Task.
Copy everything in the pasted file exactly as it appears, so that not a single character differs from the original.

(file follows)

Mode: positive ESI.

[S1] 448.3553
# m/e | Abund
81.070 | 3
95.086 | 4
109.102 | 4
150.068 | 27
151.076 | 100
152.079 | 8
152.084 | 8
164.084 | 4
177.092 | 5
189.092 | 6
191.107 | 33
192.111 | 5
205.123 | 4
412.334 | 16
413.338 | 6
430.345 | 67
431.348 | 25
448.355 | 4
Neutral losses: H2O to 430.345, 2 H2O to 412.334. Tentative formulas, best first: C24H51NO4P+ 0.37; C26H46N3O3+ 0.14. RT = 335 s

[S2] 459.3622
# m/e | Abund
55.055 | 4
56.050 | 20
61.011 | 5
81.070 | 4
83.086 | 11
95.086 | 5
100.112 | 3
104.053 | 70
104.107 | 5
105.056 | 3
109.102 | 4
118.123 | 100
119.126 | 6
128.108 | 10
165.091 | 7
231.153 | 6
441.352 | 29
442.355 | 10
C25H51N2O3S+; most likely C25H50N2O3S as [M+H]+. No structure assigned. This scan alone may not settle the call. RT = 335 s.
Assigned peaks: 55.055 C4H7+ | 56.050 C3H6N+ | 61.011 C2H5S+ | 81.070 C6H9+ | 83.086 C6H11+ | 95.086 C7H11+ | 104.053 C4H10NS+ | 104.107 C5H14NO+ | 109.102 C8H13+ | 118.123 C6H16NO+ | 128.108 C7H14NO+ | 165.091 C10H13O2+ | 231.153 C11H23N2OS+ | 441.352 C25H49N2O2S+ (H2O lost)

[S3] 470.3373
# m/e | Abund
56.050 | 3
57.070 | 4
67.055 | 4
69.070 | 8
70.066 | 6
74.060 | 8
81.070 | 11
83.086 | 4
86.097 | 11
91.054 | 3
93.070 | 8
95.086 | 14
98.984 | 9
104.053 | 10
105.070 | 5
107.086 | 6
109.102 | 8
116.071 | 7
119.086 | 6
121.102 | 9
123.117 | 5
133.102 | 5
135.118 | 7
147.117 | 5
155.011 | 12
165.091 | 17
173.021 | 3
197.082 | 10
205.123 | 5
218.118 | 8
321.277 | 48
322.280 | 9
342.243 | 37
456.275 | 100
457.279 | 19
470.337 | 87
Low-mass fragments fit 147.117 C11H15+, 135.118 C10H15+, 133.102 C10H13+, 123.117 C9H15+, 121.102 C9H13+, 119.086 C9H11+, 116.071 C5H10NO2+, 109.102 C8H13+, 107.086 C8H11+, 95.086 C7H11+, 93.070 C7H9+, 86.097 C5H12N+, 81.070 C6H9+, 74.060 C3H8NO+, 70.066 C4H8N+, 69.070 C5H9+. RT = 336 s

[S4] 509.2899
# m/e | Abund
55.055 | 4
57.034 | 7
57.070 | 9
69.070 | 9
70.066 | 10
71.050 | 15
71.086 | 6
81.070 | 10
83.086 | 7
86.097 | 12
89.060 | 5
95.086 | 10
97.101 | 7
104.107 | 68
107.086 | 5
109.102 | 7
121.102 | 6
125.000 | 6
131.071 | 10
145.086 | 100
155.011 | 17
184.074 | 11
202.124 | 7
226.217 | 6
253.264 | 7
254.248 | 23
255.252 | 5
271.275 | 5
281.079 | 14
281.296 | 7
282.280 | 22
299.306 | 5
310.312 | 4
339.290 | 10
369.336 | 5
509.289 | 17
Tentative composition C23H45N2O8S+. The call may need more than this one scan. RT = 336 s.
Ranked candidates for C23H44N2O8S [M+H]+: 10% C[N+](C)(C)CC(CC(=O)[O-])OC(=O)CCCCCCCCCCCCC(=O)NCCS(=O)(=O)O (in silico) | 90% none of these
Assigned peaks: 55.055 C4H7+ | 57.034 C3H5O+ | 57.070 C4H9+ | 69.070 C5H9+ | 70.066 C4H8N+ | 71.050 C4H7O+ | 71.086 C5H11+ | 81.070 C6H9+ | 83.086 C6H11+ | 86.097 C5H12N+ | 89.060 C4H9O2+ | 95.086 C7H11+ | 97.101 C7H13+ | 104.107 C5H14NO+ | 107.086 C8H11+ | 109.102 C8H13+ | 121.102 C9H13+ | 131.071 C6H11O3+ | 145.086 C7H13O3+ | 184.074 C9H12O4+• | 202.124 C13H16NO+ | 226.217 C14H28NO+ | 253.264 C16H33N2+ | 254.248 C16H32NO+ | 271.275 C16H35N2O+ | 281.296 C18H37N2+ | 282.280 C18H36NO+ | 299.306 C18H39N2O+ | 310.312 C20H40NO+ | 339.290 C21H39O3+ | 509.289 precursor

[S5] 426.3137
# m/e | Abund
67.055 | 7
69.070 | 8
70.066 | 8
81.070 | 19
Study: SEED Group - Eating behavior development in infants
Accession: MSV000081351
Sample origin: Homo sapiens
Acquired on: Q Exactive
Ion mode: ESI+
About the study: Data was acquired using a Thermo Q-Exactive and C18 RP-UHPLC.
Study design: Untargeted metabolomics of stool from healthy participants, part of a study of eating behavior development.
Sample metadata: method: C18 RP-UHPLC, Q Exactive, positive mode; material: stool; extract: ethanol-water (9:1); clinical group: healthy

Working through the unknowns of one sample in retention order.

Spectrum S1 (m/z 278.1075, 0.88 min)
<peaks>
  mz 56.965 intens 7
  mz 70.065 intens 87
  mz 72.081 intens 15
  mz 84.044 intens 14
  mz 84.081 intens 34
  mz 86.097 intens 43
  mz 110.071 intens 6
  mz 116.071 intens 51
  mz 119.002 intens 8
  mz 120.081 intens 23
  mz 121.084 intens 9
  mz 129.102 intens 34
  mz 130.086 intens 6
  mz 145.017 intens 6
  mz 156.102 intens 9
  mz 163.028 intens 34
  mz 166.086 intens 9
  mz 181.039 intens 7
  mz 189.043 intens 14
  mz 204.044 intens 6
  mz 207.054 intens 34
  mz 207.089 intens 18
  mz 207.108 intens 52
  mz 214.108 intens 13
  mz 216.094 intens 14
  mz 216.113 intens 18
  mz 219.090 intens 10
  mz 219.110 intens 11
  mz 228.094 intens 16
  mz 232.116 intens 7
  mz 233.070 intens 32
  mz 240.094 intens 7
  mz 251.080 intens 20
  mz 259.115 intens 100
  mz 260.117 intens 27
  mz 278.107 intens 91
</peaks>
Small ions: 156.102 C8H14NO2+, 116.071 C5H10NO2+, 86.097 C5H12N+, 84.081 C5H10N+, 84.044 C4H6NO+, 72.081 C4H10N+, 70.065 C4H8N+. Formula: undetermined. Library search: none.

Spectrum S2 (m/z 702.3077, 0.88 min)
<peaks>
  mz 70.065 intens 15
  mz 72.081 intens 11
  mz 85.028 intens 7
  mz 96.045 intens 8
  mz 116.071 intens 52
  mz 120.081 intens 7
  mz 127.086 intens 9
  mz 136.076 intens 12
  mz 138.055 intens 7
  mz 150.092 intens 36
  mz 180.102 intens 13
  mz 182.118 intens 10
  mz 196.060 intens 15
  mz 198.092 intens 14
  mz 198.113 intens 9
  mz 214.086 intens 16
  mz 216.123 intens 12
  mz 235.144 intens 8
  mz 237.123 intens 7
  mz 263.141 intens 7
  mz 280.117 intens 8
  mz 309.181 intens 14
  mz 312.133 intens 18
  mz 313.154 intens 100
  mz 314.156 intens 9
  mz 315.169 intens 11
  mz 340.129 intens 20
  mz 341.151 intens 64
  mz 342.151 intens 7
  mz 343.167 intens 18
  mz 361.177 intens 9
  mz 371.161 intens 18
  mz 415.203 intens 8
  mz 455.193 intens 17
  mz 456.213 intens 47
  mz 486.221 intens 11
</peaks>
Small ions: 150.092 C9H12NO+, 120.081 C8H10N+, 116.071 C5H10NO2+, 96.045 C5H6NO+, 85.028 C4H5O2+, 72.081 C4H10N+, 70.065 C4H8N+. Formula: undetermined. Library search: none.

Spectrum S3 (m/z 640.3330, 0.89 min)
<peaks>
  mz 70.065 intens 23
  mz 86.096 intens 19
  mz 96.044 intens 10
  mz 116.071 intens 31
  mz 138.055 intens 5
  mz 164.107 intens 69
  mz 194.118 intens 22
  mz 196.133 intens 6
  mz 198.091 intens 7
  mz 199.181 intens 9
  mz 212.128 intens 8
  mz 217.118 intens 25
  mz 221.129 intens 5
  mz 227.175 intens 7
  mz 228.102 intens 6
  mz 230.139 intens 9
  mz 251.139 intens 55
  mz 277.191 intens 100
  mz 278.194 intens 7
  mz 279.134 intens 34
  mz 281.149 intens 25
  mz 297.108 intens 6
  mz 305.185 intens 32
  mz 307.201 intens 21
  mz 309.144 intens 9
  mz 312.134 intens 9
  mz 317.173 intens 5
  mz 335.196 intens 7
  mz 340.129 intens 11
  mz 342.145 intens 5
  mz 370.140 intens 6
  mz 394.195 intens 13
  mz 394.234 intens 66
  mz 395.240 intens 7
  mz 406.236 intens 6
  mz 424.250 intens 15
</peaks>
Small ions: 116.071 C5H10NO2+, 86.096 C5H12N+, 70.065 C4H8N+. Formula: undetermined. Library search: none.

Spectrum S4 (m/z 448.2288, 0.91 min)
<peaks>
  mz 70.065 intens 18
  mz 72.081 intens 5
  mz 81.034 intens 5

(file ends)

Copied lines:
Mode: positive ESI.

[S1] 448.3553
# m/e | Abund
81.070 | 3
95.086 | 4
109.102 | 4
150.068 | 27
151.076 | 100
152.079 | 8
152.084 | 8
164.084 | 4
177.092 | 5
189.092 | 6
191.107 | 33
192.111 | 5
205.123 | 4
412.334 | 16
413.338 | 6
430.345 | 67
431.348 | 25
448.355 | 4
Neutral losses: H2O to 430.345, 2 H2O to 412.334. Tentative formulas, best first: C24H51NO4P+ 0.37; C26H46N3O3+ 0.14. RT = 335 s

[S2] 459.3622
# m/e | Abund
55.055 | 4
56.050 | 20
61.011 | 5
81.070 | 4
83.086 | 11
95.086 | 5
100.112 | 3
104.053 | 70
104.107 | 5
105.056 | 3
109.102 | 4
118.123 | 100
119.126 | 6
128.108 | 10
165.091 | 7
231.153 | 6
441.352 | 29
442.355 | 10
C25H51N2O3S+; most likely C25H50N2O3S as [M+H]+. No structure assigned. This scan alone may not settle the call. RT = 335 s.
Assigned peaks: 55.055 C4H7+ | 56.050 C3H6N+ | 61.011 C2H5S+ | 81.070 C6H9+ | 83.086 C6H11+ | 95.086 C7H11+ | 104.053 C4H10NS+ | 104.107 C5H14NO+ | 109.102 C8H13+ | 118.123 C6H16NO+ | 128.108 C7H14NO+ | 165.091 C10H13O2+ | 231.153 C11H23N2OS+ | 441.352 C25H49N2O2S+ (H2O lost)

[S3] 470.3373
# m/e | Abund
56.050 | 3
57.070 | 4
67.055 | 4
69.070 | 8
70.066 | 6
74.060 | 8
81.070 | 11
83.086 | 4
86.097 | 11
91.054 | 3
93.070 | 8
95.086 | 14
98.984 | 9
104.053 | 10
105.070 | 5
107.086 | 6
109.102 | 8
116.071 | 7
119.086 | 6
121.102 | 9
123.117 | 5
133.102 | 5
135.118 | 7
147.117 | 5
155.011 | 12
165.091 | 17
173.021 | 3
197.082 | 10
205.123 | 5
218.118 | 8
321.277 | 48
322.280 | 9
342.243 | 37
456.275 | 100
457.279 | 19
470.337 | 87
Low-mass fragments fit 147.117 C11H15+, 135.118 C10H15+, 133.102 C10H13+, 123.117 C9H15+, 121.102 C9H13+, 119.086 C9H11+, 116.071 C5H10NO2+, 109.102 C8H13+, 107.086 C8H11+, 95.086 C7H11+, 93.070 C7H9+, 86.097 C5H12N+, 81.070 C6H9+, 74.060 C3H8NO+, 70.066 C4H8N+, 69.070 C5H9+. RT = 336 s

[S4] 509.2899
# m/e | Abund
55.055 | 4
57.034 | 7
57.070 | 9
69.070 | 9
70.066 | 10
71.050 | 15
71.086 | 6
81.070 | 10
83.086 | 7
86.097 | 12
89.060 | 5
95.086 | 10
97.101 | 7
104.107 | 68
107.086 | 5
109.102 | 7
121.102 | 6
125.000 | 6
131.071 | 10
145.086 | 100
155.011 | 17
184.074 | 11
202.124 | 7
226.217 | 6
253.264 | 7
254.248 | 23
255.252 | 5
271.275 | 5
281.079 | 14
281.296 | 7
282.280 | 22
299.306 | 5
310.312 | 4
339.290 | 10
369.336 | 5
509.289 | 17
Tentative composition C23H45N2O8S+. The call may need more than this one scan. RT = 336 s.
Ranked candidates for C23H44N2O8S [M+H]+: 10% C[N+](C)(C)CC(CC(=O)[O-])OC(=O)CCCCCCCCCCCCC(=O)NCCS(=O)(=O)O (in silico) | 90% none of these
Assigned peaks: 55.055 C4H7+ | 57.034 C3H5O+ | 57.070 C4H9+ | 69.070 C5H9+ | 70.066 C4H8N+ | 71.050 C4H7O+ | 71.086 C5H11+ | 81.070 C6H9+ | 83.086 C6H11+ | 86.097 C5H12N+ | 89.060 C4H9O2+ | 95.086 C7H11+ | 97.101 C7H13+ | 104.107 C5H14NO+ | 107.086 C8H11+ | 109.102 C8H13+ | 121.102 C9H13+ | 131.071 C6H11O3+ | 145.086 C7H13O3+ | 184.074 C9H12O4+• | 202.124 C13H16NO+ | 226.217 C14H28NO+ | 253.264 C16H33N2+ | 254.248 C16H32NO+ | 271.275 C16H35N2O+ | 281.296 C18H37N2+ | 282.280 C18H36NO+ | 299.306 C18H39N2O+ | 310.312 C20H40NO+ | 339.290 C21H39O3+ | 509.289 precursor

[S5] 426.3137
# m/e | Abund
67.055 | 7
69.070 | 8
70.066 | 8
81.070 | 19
Study: SEED Group - Eating behavior development in infants
Accession: MSV000081351
Sample origin: Homo sapiens
Acquired on: Q Exactive
Ion mode: ESI+
About the study: Data was acquired using a Thermo Q-Exactive and C18 RP-UHPLC.
Study design: Untargeted metabolomics of stool from healthy participants, part of a study of eating behavior development.
Sample metadata: method: C18 RP-UHPLC, Q Exactive, positive mode; material: stool; extract: ethanol-water (9:1); clinical group: healthy

Working through the unknowns of one sample in retention order.

Spectrum S1 (m/z 278.1075, 0.88 min)
<peaks>
  mz 56.965 intens 7
  mz 70.065 intens 87
  mz 72.081 intens 15
  mz 84.044 intens 14
  mz 84.081 intens 34
  mz 86.097 intens 43
  mz 110.071 intens 6
  mz 116.071 intens 51
  mz 119.002 intens 8
  mz 120.081 intens 23
  mz 121.084 intens 9
  mz 129.102 intens 34
  mz 130.086 intens 6
  mz 145.017 intens 6
  mz 156.102 intens 9
  mz 163.028 intens 34
  mz 166.086 intens 9
  mz 181.039 intens 7
  mz 189.043 intens 14
  mz 204.044 intens 6
  mz 207.054 intens 34
  mz 207.089 intens 18
  mz 207.108 intens 52
  mz 214.108 intens 13
  mz 216.094 intens 14
  mz 216.113 intens 18
  mz 219.090 intens 10
  mz 219.110 intens 11
  mz 228.094 intens 16
  mz 232.116 intens 7
  mz 233.070 intens 32
  mz 240.094 intens 7
  mz 251.080 intens 20
  mz 259.115 intens 100
  mz 260.117 intens 27
  mz 278.107 intens 91
</peaks>
Small ions: 156.102 C8H14NO2+, 116.071 C5H10NO2+, 86.097 C5H12N+, 84.081 C5H10N+, 84.044 C4H6NO+, 72.081 C4H10N+, 70.065 C4H8N+. Formula: undetermined. Library search: none.

Spectrum S2 (m/z 702.3077, 0.88 min)
<peaks>
  mz 70.065 intens 15
  mz 72.081 intens 11
  mz 85.028 intens 7
  mz 96.045 intens 8
  mz 116.071 intens 52
  mz 120.081 intens 7
  mz 127.086 intens 9
  mz 136.076 intens 12
  mz 138.055 intens 7
  mz 150.092 intens 36
  mz 180.102 intens 13
  mz 182.118 intens 10
  mz 196.060 intens 15
  mz 198.092 intens 14
  mz 198.113 intens 9
  mz 214.086 intens 16
  mz 216.123 intens 12
  mz 235.144 intens 8
  mz 237.123 intens 7
  mz 263.141 intens 7
  mz 280.117 intens 8
  mz 309.181 intens 14
  mz 312.133 intens 18
  mz 313.154 intens 100
  mz 314.156 intens 9
  mz 315.169 intens 11
  mz 340.129 intens 20
  mz 341.151 intens 64
  mz 342.151 intens 7
  mz 343.167 intens 18
  mz 361.177 intens 9
  mz 371.161 intens 18
  mz 415.203 intens 8
  mz 455.193 intens 17
  mz 456.213 intens 47
  mz 486.221 intens 11
</peaks>
Small ions: 150.092 C9H12NO+, 120.081 C8H10N+, 116.071 C5H10NO2+, 96.045 C5H6NO+, 85.028 C4H5O2+, 72.081 C4H10N+, 70.065 C4H8N+. Formula: undetermined. Library search: none.

Spectrum S3 (m/z 640.3330, 0.89 min)
<peaks>
  mz 70.065 intens 23
  mz 86.096 intens 19
  mz 96.044 intens 10
  mz 116.071 intens 31
  mz 138.055 intens 5
  mz 164.107 intens 69
  mz 194.118 intens 22
  mz 196.133 intens 6
  mz 198.091 intens 7
  mz 199.181 intens 9
  mz 212.128 intens 8
  mz 217.118 intens 25
  mz 221.129 intens 5
  mz 227.175 intens 7
  mz 228.102 intens 6
  mz 230.139 intens 9
  mz 251.139 intens 55
  mz 277.191 intens 100
  mz 278.194 intens 7
  mz 279.134 intens 34
  mz 281.149 intens 25
  mz 297.108 intens 6
  mz 305.185 intens 32
  mz 307.201 intens 21
  mz 309.144 intens 9
  mz 312.134 intens 9
  mz 317.173 intens 5
  mz 335.196 intens 7
  mz 340.129 intens 11
  mz 342.145 intens 5
  mz 370.140 intens 6
  mz 394.195 intens 13
  mz 394.234 intens 66
  mz 395.240 intens 7
  mz 406.236 intens 6
  mz 424.250 intens 15
</peaks>
Small ions: 116.071 C5H10NO2+, 86.096 C5H12N+, 70.065 C4H8N+. Formula: undetermined. Library search: none.

Spectrum S4 (m/z 448.2288, 0.91 min)
<peaks>
  mz 70.065 intens 18
  mz 72.081 intens 5
  mz 81.034 intens 5